9/11 Trials Head to the Big Apple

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When Attorney General Eric Holder announced that the “mastermind” behind the 9/11 terrorist attacks, Khalid Shaikh Mohammed, would be put on trial in New York along with four other terrorism suspects, there was a predictable outcry. The right wing claimed it was a foolish decision to give terrorists the same legal rights afforded to American citizens. The decision, however, is wholly appropriate and consistent with judicial precedent and the high moral standards the very same right-wing people always uphold as American ideals that need protecting. When the time comes to practice them, the right wing is reluctant to prove how effective they are.

The concept of putting terrorists on trial is not new. It goes without saying that every domestic terrorist has been tried in civilian, not military court. The U.S. has tried everything from murders committed by foreign visitors to espionage, all cases involving crimes committed by citizens of foreign countries. Just as an American accused of a crime in another country is tried in that country, visitors or foreign invaders are subject to our criminal justice system when they are accused in the US.

Since 2001, we have litigated 195 terrorism cases in civil court and maintained a 91 percent conviction rate. Perhaps the right wing is concerned that if we try these terrorists, many of whom were subjected to torture, the convictions won’t occur because of the extra-legal methods used to procure confessions and other information. This is unlikely – suspects scheduled to be tried have a mountain of evidence against them, even discounting the confessions and other information obtained through “enhanced interrogation.” Prosecutors do not push cases forward without a reasonable expectation they will obtain convictions, and this high profile case is no different. Civil court also expedites the process, as military tribunals offer an appeals process that goes directly to the Supreme Court – a process that may take years, unlike the civil trials where all evidence is presented for the conviction. The tribunal option is already being utilized for terror suspects lacking sufficient evidence for speedy civil conviction as well as a forum for crimes committed outside of the U.S.

So why does the right still insist that these four suspects be tried in military tribunals? They claim that since we are “at war” with these terrorists and they are “at war” with us, this is the logical thing to do. They point out that we would never conceive of trying those that attacked us at Pearl Harbor to be brought into civilian court. Well, of course not – the United States was at war with Japan during World War II, so logically any soldiers captured by the U.S. would be held accountable in that venue. Terrorists, however, are not soldiers in an enemy country’s army – they are civilians that take it upon themselves to bring chaos and death to innocent civilians. We have referred to terrorists as “enemy combatants,” leading many to erroneously associate them with war and military jurisdiction. These suspects were apprehended by local or American law enforcement agencies and not the military, making them more suitable for trial in civil court. Mohammed was even captured in Pakistan – a country with which we are not at war.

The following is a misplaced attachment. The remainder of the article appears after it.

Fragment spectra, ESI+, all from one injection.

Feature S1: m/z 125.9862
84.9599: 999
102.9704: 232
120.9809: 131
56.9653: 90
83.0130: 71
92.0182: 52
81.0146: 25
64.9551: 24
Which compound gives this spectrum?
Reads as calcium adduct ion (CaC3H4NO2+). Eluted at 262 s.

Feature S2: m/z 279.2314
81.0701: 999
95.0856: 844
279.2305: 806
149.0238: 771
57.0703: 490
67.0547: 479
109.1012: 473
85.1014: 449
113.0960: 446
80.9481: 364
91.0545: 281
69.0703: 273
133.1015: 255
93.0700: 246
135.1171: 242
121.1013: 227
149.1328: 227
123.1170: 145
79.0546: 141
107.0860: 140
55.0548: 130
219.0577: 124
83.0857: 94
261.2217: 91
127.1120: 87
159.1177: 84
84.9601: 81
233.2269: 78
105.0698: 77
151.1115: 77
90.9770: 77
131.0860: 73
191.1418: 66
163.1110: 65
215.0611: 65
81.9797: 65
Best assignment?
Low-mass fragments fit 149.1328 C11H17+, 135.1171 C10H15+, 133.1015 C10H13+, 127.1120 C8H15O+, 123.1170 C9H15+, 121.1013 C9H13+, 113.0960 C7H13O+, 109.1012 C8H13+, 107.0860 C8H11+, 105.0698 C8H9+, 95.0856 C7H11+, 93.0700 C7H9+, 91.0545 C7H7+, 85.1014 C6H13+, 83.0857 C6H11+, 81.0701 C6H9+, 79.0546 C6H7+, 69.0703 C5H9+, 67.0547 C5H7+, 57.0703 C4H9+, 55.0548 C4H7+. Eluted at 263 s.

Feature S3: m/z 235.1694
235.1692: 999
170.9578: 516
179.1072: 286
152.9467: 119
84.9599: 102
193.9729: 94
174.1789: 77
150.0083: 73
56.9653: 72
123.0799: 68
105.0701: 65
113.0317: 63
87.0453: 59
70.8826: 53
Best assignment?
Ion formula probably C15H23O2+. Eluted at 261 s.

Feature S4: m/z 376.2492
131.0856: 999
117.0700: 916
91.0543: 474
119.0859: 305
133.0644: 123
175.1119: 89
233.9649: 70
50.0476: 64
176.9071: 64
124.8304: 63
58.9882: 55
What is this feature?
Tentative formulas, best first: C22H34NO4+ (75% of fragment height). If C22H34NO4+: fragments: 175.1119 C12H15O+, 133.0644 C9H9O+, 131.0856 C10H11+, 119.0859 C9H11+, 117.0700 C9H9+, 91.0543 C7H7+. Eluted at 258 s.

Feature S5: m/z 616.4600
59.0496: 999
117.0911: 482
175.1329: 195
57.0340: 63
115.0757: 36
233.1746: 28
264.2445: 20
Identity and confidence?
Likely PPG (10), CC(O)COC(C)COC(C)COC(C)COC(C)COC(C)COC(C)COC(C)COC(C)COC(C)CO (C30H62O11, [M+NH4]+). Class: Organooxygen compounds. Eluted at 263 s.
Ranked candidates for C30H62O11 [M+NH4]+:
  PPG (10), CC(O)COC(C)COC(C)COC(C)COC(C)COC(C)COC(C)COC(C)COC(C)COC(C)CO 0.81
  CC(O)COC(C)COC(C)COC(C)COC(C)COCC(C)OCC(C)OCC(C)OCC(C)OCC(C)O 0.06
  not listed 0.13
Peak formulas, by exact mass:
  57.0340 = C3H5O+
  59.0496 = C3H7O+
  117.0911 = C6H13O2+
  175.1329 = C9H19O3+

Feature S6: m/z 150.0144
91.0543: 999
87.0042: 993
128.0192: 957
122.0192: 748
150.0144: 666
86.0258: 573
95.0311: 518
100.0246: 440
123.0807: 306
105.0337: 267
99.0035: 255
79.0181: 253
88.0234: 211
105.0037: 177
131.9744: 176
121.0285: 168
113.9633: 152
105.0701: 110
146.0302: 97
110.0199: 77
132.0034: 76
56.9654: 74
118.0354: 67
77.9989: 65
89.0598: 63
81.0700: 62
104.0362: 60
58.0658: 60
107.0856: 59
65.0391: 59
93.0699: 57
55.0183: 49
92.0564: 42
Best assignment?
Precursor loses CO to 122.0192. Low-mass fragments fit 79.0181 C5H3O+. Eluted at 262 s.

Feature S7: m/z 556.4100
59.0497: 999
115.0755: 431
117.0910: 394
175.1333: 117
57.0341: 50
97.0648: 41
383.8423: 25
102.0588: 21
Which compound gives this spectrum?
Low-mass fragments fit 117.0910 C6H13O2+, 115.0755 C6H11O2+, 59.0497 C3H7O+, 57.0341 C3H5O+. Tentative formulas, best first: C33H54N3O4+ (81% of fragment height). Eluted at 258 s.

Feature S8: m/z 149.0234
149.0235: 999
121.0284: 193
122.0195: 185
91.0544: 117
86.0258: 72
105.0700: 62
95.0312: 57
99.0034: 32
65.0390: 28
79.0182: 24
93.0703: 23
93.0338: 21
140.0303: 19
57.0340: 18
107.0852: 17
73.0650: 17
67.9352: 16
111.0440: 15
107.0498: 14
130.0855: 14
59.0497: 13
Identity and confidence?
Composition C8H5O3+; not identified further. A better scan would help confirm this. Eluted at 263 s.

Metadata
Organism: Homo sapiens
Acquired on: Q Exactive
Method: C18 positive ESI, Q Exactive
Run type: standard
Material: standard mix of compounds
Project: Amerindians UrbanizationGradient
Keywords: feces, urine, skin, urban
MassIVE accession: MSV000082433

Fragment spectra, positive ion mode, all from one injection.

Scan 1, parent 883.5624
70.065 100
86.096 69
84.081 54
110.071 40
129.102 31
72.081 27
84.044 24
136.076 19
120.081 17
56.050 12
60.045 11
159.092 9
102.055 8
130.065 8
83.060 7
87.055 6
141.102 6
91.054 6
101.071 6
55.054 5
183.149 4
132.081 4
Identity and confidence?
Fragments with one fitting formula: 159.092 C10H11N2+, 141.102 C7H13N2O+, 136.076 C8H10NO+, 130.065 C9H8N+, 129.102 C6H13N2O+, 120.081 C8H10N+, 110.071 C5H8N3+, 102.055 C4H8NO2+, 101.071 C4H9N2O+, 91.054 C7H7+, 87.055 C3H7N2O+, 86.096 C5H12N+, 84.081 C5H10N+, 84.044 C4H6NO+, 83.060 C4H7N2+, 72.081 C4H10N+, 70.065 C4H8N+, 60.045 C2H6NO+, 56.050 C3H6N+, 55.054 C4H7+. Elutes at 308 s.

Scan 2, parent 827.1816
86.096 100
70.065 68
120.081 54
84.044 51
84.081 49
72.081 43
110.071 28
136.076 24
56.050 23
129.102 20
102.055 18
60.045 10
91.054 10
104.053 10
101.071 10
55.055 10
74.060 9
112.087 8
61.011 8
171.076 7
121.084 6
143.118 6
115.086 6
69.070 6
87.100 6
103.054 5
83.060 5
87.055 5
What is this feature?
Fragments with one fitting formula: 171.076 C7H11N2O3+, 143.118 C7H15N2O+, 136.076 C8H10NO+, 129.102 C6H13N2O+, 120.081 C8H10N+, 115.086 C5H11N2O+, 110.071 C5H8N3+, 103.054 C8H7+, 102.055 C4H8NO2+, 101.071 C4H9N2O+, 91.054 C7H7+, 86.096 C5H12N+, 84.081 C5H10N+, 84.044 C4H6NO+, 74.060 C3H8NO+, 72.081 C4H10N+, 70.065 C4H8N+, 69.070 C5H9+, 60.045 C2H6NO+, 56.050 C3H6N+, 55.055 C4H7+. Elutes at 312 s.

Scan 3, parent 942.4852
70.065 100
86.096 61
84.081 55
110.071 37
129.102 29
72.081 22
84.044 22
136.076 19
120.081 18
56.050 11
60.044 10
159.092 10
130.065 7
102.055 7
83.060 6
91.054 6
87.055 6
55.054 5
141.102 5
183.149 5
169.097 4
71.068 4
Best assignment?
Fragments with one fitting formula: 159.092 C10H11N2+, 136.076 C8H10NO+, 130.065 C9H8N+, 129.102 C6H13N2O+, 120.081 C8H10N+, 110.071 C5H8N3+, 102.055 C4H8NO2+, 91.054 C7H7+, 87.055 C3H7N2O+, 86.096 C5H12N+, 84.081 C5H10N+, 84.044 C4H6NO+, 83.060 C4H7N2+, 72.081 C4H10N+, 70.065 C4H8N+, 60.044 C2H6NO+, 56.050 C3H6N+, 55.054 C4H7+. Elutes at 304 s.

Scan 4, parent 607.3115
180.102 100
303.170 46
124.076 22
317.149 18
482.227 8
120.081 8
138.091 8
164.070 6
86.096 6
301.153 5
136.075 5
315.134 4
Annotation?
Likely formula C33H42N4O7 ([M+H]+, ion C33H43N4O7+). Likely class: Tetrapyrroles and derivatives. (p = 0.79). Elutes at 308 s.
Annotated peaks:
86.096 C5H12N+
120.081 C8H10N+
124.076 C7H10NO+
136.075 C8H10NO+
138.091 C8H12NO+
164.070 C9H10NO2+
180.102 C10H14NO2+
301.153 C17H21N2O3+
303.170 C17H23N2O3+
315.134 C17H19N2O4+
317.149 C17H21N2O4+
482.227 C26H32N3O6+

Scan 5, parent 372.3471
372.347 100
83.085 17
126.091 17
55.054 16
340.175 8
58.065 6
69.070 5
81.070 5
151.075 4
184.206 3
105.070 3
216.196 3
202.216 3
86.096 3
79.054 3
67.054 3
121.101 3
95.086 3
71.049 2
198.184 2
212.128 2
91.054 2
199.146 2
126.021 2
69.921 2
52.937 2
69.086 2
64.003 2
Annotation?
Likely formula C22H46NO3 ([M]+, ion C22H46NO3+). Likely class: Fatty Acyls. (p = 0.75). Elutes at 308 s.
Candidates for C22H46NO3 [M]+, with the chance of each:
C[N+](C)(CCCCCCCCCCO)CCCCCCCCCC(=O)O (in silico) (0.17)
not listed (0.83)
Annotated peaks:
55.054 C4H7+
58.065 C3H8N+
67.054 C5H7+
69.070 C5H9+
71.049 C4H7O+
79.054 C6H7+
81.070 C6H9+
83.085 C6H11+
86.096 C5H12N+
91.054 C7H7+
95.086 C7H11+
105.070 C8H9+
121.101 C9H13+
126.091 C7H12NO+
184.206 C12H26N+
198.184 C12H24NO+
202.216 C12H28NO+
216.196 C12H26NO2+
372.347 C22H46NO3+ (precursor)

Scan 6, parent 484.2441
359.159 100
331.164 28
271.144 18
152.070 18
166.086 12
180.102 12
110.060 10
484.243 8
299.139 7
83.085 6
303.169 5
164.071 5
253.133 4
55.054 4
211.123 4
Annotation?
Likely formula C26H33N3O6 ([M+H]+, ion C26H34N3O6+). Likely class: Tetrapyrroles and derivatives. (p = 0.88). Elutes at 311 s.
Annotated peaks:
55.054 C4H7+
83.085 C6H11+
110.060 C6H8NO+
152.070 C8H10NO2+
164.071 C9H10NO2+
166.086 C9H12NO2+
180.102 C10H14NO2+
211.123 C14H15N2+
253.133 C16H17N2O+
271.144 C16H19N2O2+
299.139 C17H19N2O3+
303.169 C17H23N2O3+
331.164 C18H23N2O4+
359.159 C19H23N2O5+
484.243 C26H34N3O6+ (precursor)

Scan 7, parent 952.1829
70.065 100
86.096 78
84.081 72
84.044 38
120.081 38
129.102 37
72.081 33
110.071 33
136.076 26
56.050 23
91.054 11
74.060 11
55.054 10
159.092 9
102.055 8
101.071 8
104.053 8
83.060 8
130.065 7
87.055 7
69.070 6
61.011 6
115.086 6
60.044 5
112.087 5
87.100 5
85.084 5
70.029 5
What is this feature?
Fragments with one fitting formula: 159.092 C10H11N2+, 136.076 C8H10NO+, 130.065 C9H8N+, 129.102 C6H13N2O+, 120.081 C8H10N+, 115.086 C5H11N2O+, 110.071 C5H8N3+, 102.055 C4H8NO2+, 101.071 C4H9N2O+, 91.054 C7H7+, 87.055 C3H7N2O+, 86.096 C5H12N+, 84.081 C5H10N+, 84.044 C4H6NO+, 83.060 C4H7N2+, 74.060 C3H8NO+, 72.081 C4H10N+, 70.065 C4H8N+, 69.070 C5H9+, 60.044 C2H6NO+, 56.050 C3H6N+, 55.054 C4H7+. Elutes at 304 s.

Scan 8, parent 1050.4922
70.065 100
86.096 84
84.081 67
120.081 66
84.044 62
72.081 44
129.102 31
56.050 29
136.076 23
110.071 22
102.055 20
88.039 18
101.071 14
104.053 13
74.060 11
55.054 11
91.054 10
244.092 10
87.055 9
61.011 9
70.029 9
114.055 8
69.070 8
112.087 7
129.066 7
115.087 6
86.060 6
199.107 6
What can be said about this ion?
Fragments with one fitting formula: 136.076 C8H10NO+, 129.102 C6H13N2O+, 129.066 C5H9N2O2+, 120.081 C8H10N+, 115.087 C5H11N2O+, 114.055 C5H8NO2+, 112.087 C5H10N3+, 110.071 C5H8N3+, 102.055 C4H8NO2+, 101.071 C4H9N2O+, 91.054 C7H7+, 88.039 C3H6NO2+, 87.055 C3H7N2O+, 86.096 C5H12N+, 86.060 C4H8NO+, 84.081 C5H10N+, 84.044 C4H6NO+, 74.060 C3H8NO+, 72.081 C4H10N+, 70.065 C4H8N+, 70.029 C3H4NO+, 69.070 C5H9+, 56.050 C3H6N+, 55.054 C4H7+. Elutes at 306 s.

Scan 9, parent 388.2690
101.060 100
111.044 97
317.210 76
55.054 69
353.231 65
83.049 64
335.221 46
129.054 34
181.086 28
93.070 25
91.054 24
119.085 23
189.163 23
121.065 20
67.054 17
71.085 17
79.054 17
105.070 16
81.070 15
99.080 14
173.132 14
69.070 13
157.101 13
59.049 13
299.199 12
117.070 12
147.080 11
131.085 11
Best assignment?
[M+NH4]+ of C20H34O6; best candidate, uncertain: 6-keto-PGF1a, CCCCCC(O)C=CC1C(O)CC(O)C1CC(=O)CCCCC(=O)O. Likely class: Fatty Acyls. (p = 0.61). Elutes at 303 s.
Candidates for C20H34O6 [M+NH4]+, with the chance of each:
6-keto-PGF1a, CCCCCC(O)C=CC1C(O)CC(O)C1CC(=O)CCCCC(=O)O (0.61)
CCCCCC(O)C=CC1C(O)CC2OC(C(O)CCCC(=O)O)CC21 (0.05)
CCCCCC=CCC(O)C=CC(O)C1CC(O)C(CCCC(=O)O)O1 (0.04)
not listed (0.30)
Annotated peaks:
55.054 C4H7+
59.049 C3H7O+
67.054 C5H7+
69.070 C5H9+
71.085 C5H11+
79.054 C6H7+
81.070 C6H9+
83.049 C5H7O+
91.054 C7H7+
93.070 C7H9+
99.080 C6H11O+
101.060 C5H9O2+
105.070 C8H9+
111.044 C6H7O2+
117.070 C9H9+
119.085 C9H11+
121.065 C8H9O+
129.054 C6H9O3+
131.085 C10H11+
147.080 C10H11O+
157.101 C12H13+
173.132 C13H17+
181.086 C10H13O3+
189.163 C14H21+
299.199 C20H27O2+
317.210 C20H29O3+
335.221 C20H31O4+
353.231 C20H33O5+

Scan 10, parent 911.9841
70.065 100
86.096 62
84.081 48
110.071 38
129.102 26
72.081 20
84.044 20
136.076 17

Former New York Mayor Rudy Giuliani has been outspoken in arguing against the trials being held in New York, as it puts the high profile city at “unnecessary risk.” New York is well equipped for such high profile cases, as it has the law enforcement personnel and venues appropriate for such cases. And what threat do terror suspects in custody pose anyway? Anti-American sentiment is not a new thing, and certainly would only help illustrate why the suspects are guilty. Let’s not forget that this is the city these terrorists attacked on Sept. 11, 2001 – what better place to finally bring them to justice than in the city they wronged? I disagree that this indicates that America is not taking this fight against terrorism seriously – in fact, we are finally taking it seriously.

The most basic, fundamental reason we fight the terrorists is because we are defending our freedom, and ideals that make us an example to the rest of the world. Our criminal justice system is one of those examples of freedom at work. Once more the United States can demonstrate to the world that justice prevails in the court of law. Why do we defend this justice system and hold it up as an example of democracy at work if we then try to avoid using it to bring some of the worst criminals to justice? Putting people in a legal limbo is something third world countries do – not the United States of America. We are an established world power and an example of a modern society. Torture and indefinitely holding suspects in prison without trial and due process is as un-American as we can get. Our soldiers fought for our system of justice along with every other freedom we cherish, and if we cannot count on that process in this instance, are we willing to admit they fought in vain?

These trials need to take place. This is the right way to bring these terrorists to justice and is the first crucial step in getting our good name back. We need to show the world that we believe in our system of justice and have the moral high ground.

Kerry Wakely is a second-year English major. He can be reached at kwakely@uci.edu.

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